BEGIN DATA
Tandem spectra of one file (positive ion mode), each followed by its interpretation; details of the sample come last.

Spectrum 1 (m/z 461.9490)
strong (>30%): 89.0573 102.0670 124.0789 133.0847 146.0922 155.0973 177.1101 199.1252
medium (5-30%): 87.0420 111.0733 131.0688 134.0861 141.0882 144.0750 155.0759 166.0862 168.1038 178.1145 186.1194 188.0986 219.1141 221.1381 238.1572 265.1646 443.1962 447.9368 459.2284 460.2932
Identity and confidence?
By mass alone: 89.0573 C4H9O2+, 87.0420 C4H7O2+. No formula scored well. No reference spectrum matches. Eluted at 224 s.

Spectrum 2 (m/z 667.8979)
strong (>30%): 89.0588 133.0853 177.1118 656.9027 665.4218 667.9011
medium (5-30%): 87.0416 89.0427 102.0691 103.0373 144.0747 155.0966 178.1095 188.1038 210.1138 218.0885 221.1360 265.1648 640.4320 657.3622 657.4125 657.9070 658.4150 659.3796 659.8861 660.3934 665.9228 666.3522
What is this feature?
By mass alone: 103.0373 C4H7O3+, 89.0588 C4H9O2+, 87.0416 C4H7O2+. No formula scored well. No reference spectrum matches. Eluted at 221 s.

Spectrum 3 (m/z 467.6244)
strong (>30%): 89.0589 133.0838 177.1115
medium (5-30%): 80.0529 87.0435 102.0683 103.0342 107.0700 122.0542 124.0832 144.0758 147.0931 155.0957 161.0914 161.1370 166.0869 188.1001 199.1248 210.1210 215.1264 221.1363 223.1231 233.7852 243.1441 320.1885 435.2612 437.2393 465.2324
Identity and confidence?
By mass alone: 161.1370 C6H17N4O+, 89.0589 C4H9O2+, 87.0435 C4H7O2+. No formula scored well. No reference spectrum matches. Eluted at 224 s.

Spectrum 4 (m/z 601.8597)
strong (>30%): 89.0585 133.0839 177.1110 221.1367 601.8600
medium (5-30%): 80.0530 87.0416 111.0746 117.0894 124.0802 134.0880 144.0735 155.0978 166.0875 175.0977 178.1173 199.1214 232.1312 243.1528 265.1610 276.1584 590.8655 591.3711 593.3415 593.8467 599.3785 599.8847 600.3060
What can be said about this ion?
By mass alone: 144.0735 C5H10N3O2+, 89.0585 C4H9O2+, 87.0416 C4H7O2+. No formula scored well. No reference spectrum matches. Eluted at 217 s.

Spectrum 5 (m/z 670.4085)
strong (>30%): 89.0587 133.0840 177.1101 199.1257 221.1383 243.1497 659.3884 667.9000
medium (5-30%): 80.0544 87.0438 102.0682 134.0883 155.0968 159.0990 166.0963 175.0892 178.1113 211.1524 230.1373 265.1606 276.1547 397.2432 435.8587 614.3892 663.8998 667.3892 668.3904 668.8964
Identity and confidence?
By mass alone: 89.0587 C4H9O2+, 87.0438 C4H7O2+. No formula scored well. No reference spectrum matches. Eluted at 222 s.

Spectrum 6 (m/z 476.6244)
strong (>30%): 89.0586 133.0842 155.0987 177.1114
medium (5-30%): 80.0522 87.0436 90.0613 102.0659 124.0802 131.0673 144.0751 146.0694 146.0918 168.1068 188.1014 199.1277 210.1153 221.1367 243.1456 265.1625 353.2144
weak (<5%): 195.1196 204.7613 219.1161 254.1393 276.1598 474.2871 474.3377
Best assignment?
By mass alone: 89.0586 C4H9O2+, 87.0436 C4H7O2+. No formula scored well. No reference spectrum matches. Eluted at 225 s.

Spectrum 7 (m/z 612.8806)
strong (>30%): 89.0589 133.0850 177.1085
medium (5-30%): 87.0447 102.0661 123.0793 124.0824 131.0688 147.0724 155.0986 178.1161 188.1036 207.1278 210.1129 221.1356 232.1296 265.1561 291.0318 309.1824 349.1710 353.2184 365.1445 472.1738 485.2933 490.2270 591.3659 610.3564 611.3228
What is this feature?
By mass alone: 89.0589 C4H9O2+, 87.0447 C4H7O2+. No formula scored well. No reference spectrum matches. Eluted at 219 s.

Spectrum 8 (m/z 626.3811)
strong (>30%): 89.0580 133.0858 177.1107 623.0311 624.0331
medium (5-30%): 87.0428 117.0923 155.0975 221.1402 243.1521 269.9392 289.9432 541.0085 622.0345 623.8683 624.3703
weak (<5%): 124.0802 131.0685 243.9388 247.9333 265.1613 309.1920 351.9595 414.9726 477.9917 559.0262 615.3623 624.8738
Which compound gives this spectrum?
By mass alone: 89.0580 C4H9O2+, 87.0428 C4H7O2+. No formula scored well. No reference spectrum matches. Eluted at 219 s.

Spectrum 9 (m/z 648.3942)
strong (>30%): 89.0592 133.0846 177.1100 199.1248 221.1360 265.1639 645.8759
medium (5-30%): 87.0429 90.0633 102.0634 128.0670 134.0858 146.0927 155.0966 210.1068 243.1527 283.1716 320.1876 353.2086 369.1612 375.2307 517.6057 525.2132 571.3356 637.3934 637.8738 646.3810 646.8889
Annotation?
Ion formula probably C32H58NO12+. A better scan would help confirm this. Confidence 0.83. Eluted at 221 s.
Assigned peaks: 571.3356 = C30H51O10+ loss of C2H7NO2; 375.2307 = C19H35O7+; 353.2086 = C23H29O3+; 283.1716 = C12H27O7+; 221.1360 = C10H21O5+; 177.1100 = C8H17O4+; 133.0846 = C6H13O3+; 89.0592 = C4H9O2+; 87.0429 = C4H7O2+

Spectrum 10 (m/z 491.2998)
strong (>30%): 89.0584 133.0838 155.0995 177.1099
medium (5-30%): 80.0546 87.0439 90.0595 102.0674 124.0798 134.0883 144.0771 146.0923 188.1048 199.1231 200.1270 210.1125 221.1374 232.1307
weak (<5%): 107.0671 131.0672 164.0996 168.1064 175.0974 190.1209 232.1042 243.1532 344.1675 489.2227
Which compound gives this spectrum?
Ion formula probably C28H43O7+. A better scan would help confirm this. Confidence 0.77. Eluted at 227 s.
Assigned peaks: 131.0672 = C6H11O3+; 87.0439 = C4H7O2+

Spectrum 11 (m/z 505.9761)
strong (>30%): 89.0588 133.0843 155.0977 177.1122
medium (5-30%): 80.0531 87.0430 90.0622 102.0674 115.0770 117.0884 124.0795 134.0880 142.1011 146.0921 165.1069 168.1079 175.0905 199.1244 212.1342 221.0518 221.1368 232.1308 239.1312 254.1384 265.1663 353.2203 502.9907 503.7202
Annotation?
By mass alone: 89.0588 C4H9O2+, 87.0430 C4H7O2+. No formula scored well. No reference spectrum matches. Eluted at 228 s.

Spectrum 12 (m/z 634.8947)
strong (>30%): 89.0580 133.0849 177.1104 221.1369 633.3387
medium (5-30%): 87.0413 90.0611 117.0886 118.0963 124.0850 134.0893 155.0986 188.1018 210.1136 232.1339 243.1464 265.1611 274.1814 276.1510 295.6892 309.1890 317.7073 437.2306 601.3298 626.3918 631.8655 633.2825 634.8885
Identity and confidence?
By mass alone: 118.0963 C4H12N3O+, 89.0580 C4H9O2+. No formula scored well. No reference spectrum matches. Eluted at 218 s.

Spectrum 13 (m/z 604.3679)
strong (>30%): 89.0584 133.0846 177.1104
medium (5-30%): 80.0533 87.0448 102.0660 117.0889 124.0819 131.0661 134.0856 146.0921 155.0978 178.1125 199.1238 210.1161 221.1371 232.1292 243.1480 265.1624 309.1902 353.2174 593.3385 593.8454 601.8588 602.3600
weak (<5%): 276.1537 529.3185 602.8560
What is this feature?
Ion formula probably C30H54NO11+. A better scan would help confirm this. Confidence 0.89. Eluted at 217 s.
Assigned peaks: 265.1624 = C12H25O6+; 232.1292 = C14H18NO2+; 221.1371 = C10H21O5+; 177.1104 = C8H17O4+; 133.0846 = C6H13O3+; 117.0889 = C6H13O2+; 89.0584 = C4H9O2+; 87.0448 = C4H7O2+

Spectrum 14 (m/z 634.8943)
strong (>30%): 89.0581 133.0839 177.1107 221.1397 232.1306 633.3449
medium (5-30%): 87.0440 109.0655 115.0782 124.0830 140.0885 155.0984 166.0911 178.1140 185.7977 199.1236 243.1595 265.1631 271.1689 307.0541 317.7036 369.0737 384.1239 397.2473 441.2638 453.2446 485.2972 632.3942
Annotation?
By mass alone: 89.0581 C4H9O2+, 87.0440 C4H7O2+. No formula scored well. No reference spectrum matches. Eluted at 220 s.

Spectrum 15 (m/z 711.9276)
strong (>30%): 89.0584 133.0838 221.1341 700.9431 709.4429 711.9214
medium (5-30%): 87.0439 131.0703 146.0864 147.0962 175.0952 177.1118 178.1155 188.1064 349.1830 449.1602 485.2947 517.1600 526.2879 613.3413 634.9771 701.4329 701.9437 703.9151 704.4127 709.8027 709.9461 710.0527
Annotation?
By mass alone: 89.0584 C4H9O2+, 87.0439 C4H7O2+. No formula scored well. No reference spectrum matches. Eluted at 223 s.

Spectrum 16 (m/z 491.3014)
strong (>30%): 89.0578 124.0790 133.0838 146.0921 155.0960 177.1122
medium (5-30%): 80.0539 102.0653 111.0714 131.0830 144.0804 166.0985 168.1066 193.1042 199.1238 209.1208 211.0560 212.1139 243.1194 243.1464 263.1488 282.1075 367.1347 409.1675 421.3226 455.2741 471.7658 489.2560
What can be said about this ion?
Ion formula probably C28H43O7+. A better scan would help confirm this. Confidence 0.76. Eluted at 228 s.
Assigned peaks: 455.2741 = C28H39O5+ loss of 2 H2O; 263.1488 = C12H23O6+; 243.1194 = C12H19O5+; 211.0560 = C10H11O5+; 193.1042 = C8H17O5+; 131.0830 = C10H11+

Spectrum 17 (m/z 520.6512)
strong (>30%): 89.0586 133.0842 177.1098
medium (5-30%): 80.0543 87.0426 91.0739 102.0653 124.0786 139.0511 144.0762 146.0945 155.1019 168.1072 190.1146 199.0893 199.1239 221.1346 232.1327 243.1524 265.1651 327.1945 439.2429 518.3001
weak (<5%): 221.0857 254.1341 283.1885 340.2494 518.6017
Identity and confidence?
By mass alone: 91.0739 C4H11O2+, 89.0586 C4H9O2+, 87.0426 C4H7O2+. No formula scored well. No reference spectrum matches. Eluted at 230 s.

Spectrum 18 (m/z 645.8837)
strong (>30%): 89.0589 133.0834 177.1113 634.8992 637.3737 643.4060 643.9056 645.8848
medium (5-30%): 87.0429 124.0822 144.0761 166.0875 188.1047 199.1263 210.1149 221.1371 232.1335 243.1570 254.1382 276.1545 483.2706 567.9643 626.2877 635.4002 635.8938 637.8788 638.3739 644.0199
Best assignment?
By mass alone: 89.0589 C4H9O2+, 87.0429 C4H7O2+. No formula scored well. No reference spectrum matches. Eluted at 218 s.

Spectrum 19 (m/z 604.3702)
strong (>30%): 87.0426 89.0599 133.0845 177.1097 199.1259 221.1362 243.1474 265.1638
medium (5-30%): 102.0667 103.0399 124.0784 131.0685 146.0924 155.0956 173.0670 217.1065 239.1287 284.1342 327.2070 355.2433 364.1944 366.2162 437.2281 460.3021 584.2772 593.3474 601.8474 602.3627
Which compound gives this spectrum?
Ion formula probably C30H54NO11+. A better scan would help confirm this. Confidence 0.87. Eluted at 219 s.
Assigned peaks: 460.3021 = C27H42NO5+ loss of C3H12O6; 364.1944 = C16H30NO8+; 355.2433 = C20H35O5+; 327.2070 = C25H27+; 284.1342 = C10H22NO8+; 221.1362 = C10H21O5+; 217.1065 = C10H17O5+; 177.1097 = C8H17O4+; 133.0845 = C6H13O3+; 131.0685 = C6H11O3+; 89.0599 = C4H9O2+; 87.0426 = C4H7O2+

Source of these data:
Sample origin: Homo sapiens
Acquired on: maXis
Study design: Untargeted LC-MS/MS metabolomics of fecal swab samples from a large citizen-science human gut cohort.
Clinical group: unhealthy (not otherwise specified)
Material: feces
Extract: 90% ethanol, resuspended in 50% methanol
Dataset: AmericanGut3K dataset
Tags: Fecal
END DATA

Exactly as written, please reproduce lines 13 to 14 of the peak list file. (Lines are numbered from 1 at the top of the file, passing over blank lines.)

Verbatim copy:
strong (>30%): 89.0589 133.0838 177.1115
medium (5-30%): 80.0529 87.0435 102.0683 103.0342 107.0700 122.0542 124.0832 144.0758 147.0931 155.0957 161.0914 161.1370 166.0869 188.1001 199.1248 210.1210 215.1264 221.1363 223.1231 233.7852 243.1441 320.1885 435.2612 437.2393 465.2324